Before, Multiples hollowed the Vic Viper in a set formation based on weapon selection. But for Gradius V, Multiples can do more than follow your ship, they can be controlled separately in four different configurations. Freeze Multiples lock in formation with the Viper, Direction Multiples can change firing direction when the R1 button is pressed (even causing a Gunstar Heroes-like laser whip to lash out at enemies), Spacing Multiples spread out to cover a wider range, and Rotation Options do what their description says, providing an additional level of protection to the Viper.

Gradius V might be a little shorter in terms of the series, with 8 stages (one of the stages is actually a replay of a previous stage). There are some stages that will be familiar to Gradius masters, such as the floating orbs and the mechanical base, but some new areas, such as the Toxic Waste Dump (as I call it because tons of toxic waste fills the screen and needs to be carved through to survive) add a new twist to the series. Again, core shooting is the main goal to beating the bosses, and some of the bosses are brought back from Gradius 3, but the new bosses deserve special praise of their own, especially the first boss, a rotating Core Fighter base similar to Episode I’s Droid Control ship.

And for the first time in Gradius history, there is not one Boss Rush (a parade of bosses in order), but there are actually two! Some of the new bosses are tough by themselves, but that helps to the already challenging gameplay. Don’t worry, this is not the impossible difficulty that Gradius 3 was in the arcades. I would give anything to meet someone who’s finished that game without cheating. The big surprise in Gradius V, however, is that the trademark Moai "heads from Hell" are nonexistent, but the hellishly tough spider walkers return for two engagements. At least one of them can finally be destroyed.

When Gradius IV was released, it was introduced to the 3D world, but it wasn’t truly in 3D. All the objects were polygonal, and they moved fluidly. This time we are in full 3D, and Treasure went all out in the graphics. Take a glimpse at the asteroid stage, where rocks float and smash into other objects realisticly, or look in amazement at the first boss who literally flies toward the screen while planet Gradius twirls around in the background. Gradius has never looked so beautiful.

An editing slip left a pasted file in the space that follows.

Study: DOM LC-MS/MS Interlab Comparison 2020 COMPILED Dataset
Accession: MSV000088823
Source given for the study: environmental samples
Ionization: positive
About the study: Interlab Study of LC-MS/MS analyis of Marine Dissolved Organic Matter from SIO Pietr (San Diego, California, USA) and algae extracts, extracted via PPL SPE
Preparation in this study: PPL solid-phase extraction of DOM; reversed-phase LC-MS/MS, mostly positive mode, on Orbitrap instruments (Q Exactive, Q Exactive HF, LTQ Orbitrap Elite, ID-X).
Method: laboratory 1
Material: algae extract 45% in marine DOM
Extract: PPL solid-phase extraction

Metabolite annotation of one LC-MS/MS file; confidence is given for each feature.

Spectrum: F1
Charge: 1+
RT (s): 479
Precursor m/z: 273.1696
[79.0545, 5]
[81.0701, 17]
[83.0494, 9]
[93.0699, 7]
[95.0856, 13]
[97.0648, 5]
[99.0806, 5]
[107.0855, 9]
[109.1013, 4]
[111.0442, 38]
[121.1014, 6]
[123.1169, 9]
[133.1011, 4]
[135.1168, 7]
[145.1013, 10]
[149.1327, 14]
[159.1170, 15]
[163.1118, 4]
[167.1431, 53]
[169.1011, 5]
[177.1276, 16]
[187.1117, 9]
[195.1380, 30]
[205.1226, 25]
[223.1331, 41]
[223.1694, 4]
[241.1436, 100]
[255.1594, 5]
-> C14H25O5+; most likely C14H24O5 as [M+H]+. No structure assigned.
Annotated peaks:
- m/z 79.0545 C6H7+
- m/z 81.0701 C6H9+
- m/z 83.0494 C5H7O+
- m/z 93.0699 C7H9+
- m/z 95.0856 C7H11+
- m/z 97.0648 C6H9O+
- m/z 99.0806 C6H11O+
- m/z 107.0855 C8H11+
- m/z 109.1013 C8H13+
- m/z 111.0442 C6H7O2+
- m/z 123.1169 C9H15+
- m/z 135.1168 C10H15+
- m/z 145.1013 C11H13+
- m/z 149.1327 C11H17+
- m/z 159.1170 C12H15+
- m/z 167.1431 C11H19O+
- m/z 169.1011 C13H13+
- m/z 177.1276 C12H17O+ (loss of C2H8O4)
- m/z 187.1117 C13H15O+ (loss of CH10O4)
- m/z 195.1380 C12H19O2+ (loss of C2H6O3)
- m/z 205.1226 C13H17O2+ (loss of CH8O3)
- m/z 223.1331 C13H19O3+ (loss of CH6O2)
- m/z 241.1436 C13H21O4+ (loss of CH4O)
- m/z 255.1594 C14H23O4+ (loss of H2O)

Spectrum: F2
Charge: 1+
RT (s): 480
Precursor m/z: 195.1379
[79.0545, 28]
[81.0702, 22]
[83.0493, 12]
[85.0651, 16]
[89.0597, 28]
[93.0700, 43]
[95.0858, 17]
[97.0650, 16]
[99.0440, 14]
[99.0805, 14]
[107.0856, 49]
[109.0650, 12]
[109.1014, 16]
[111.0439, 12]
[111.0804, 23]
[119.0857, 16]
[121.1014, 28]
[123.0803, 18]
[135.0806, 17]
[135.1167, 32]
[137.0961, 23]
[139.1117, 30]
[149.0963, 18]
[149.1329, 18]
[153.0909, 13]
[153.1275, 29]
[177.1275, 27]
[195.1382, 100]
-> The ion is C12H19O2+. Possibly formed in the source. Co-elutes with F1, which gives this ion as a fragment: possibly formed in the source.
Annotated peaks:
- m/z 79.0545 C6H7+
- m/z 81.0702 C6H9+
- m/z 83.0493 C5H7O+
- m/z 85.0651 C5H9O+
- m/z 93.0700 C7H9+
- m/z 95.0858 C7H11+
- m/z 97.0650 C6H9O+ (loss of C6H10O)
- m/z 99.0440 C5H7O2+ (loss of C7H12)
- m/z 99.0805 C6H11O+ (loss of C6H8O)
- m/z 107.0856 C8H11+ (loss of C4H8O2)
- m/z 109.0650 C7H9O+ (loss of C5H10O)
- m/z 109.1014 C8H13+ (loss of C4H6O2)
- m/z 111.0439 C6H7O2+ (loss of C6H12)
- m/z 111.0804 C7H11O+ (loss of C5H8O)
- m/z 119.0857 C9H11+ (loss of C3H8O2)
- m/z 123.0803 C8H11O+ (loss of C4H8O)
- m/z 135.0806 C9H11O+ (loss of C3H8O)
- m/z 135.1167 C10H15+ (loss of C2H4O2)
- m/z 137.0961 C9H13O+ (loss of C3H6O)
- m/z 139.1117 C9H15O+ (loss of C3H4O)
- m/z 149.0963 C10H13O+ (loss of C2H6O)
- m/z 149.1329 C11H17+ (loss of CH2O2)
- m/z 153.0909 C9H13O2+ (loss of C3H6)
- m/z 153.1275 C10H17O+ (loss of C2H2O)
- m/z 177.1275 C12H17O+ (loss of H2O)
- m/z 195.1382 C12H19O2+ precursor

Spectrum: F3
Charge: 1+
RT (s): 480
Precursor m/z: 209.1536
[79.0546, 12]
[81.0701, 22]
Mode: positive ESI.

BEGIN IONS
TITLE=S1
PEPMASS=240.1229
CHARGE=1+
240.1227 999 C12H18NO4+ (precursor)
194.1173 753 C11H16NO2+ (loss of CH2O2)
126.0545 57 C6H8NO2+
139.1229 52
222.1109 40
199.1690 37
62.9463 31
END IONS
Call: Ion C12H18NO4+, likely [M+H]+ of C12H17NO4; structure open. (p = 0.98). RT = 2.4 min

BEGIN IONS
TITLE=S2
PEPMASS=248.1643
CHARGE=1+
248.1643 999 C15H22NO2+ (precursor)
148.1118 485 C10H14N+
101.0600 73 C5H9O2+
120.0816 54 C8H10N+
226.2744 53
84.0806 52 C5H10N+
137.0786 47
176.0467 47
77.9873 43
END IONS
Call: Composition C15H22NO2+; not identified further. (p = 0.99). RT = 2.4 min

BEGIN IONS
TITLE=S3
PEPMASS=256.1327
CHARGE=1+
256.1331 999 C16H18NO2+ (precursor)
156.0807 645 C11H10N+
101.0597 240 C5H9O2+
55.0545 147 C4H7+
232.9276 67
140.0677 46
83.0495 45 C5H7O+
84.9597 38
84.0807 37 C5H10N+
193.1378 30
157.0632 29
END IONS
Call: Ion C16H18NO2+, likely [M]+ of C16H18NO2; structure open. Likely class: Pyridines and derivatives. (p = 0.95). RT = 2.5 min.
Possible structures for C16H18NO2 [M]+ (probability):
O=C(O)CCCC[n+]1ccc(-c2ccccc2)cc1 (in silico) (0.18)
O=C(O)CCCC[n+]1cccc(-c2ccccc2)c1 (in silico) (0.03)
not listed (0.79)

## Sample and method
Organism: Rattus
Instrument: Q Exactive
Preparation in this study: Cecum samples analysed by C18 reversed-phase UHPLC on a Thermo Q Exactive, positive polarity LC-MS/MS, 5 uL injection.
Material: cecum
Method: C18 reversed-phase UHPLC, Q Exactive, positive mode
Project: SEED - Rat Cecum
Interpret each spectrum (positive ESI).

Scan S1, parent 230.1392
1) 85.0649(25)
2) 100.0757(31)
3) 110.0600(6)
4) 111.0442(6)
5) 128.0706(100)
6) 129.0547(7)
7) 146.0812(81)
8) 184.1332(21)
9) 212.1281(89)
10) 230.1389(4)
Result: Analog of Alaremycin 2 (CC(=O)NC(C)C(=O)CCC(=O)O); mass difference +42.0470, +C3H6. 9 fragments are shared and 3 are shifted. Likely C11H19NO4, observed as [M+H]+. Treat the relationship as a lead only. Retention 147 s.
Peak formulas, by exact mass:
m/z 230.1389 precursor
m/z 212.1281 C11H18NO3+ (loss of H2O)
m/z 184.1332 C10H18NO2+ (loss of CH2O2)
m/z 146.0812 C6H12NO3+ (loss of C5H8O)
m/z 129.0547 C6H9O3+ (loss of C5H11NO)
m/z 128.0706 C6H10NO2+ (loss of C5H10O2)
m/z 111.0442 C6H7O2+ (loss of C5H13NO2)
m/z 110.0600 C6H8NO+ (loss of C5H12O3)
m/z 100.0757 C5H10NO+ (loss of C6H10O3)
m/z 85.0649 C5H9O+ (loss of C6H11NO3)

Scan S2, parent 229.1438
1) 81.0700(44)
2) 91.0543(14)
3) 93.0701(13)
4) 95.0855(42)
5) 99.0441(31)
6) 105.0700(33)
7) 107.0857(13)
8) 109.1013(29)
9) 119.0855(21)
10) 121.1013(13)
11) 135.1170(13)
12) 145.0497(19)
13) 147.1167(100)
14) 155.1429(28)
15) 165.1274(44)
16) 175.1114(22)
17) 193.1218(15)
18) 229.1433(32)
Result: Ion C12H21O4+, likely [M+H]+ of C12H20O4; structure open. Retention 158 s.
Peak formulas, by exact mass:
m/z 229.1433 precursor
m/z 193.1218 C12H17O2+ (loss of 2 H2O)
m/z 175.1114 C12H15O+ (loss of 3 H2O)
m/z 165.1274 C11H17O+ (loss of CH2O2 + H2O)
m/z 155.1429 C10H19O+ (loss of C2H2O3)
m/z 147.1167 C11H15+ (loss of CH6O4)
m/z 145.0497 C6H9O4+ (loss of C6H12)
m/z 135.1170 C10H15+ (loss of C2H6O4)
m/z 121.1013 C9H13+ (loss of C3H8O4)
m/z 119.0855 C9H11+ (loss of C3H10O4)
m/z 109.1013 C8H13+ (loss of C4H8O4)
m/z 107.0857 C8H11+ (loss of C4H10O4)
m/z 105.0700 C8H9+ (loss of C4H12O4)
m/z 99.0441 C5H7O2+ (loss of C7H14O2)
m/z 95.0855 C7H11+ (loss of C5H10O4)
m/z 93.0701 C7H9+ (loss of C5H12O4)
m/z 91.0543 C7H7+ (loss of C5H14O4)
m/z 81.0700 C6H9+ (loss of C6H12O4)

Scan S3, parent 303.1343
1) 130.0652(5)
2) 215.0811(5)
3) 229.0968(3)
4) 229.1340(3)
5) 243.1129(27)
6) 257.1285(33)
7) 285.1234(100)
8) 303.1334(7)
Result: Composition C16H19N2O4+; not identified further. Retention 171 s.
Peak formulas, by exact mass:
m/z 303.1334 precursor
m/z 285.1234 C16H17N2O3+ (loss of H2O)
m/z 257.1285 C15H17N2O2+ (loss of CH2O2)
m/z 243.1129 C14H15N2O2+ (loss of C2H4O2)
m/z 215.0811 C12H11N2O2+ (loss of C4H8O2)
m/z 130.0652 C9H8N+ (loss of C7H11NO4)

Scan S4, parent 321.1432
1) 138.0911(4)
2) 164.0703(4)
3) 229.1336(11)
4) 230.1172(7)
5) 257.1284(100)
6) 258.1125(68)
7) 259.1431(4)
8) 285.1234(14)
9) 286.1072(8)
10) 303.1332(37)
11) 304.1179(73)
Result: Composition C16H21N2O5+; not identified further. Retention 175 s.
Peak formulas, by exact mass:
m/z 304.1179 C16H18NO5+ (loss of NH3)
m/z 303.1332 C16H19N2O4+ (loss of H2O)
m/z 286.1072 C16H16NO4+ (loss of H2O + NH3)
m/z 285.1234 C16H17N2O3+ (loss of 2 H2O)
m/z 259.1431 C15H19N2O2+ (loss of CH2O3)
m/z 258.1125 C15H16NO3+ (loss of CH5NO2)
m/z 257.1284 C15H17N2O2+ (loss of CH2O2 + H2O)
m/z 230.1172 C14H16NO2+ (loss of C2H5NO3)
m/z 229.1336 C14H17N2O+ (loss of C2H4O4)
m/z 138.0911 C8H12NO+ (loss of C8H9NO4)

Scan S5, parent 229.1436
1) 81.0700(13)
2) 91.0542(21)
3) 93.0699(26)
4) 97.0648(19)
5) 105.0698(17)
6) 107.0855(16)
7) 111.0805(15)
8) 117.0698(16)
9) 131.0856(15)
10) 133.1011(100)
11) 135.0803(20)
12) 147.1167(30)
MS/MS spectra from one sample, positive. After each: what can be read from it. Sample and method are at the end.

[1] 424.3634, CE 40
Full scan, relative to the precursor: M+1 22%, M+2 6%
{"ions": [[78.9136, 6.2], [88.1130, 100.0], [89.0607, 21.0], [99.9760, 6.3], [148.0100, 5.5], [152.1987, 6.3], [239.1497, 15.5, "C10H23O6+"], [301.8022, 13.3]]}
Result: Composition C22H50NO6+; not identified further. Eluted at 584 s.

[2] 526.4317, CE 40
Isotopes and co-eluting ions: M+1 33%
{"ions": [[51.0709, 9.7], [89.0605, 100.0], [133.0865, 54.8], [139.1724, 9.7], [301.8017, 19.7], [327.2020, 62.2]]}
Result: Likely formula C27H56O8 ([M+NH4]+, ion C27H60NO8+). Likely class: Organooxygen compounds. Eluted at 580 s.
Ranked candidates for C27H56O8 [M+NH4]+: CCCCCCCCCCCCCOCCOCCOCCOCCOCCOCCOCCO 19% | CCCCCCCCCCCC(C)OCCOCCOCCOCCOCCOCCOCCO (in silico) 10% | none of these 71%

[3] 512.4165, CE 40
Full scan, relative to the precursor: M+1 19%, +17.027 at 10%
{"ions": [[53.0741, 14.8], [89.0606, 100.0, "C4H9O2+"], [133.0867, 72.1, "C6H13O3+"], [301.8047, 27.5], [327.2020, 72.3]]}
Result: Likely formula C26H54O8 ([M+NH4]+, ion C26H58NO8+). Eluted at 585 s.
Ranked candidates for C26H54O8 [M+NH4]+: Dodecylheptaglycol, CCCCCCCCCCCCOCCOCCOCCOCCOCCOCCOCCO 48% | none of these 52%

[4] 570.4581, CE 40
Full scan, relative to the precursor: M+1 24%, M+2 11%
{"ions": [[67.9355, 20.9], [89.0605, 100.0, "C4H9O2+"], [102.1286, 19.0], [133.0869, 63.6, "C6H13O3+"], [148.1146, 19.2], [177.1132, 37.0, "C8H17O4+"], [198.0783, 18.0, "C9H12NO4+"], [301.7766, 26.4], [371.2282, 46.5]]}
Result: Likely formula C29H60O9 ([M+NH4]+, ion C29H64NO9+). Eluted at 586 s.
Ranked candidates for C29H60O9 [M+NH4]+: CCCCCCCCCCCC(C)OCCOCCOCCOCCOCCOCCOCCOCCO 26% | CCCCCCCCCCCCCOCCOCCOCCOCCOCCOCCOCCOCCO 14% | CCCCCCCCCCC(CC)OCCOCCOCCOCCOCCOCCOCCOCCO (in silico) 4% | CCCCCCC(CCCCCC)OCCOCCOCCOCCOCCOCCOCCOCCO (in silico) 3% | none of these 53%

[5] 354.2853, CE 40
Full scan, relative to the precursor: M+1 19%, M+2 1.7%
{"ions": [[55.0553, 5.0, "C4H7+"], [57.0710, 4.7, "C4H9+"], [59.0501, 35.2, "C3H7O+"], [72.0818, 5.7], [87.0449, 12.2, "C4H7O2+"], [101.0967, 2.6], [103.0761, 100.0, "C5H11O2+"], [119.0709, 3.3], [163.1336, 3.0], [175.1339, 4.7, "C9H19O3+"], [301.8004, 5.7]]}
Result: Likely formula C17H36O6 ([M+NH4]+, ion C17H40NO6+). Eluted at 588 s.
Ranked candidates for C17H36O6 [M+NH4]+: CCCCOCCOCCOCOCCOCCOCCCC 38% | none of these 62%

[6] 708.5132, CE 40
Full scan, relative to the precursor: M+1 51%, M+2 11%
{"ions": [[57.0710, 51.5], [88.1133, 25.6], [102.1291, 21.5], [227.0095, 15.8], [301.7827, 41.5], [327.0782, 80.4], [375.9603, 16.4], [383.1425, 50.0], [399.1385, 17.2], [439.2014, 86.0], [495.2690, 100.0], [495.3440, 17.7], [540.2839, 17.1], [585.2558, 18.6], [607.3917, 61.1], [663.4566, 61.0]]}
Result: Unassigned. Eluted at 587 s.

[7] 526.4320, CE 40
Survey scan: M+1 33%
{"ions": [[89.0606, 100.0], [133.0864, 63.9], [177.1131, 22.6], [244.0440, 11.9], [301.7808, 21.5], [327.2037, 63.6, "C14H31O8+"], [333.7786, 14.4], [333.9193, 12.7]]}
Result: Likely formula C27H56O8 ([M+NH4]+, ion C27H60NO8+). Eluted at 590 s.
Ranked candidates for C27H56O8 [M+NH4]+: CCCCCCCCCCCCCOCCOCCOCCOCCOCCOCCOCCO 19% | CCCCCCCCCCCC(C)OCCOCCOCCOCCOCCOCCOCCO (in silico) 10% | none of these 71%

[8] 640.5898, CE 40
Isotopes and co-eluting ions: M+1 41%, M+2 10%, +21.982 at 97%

For most of the time, I can say the same thing about the sound. The music is a little light at times, but at times we actually can hear the classic original theme in the background, as well as an amazing remix of the classic boss fight music, The track played for the mechanical base has always been a favorite of mine (even the somewhat sappy track used in Gradius IV), but this time it is very catchy. I would love to get an MP3 of it. Voices are now used more than before. Once again we have the announcement of power ups and the classic line of "Shoot the Core," but now there is full dialogue from the Viper pilot in cut scenes as well as the cheesy pre-death diatribe that the Bacterian core spews. It wouldn’t be a true Gradius game without it (as well as his overall wimpiness).

Aside from the overly easy final boss, the other true weakness of Gradius V is the length of the game. A seasoned shooter vet can finish the game in several hours, but Konami has added replay value with the addition of the Internet Ranking contest. Playing in Score Attack mode will generate a password that is to be registered to the Gradius V web site. The highest score in each Multiple Control Type, as well as the top overall score, will be awarded with various Gradius V prizes; the Top Prize will be a laser etched Vic Viper crystal with an illuminated base.

Konami and Treasure reunite to bring us back to 2D heaven. Shooter fans have been waiting for a return to a once forgotten genre like this for a long time, and Gradius V does not disappoint as well. I only hope other companies, as well as Konami keep this in mind, as there is still a diehard shooter community out there. We all shudder to see how Neo Contra will turn out if it’s going back to true 3D.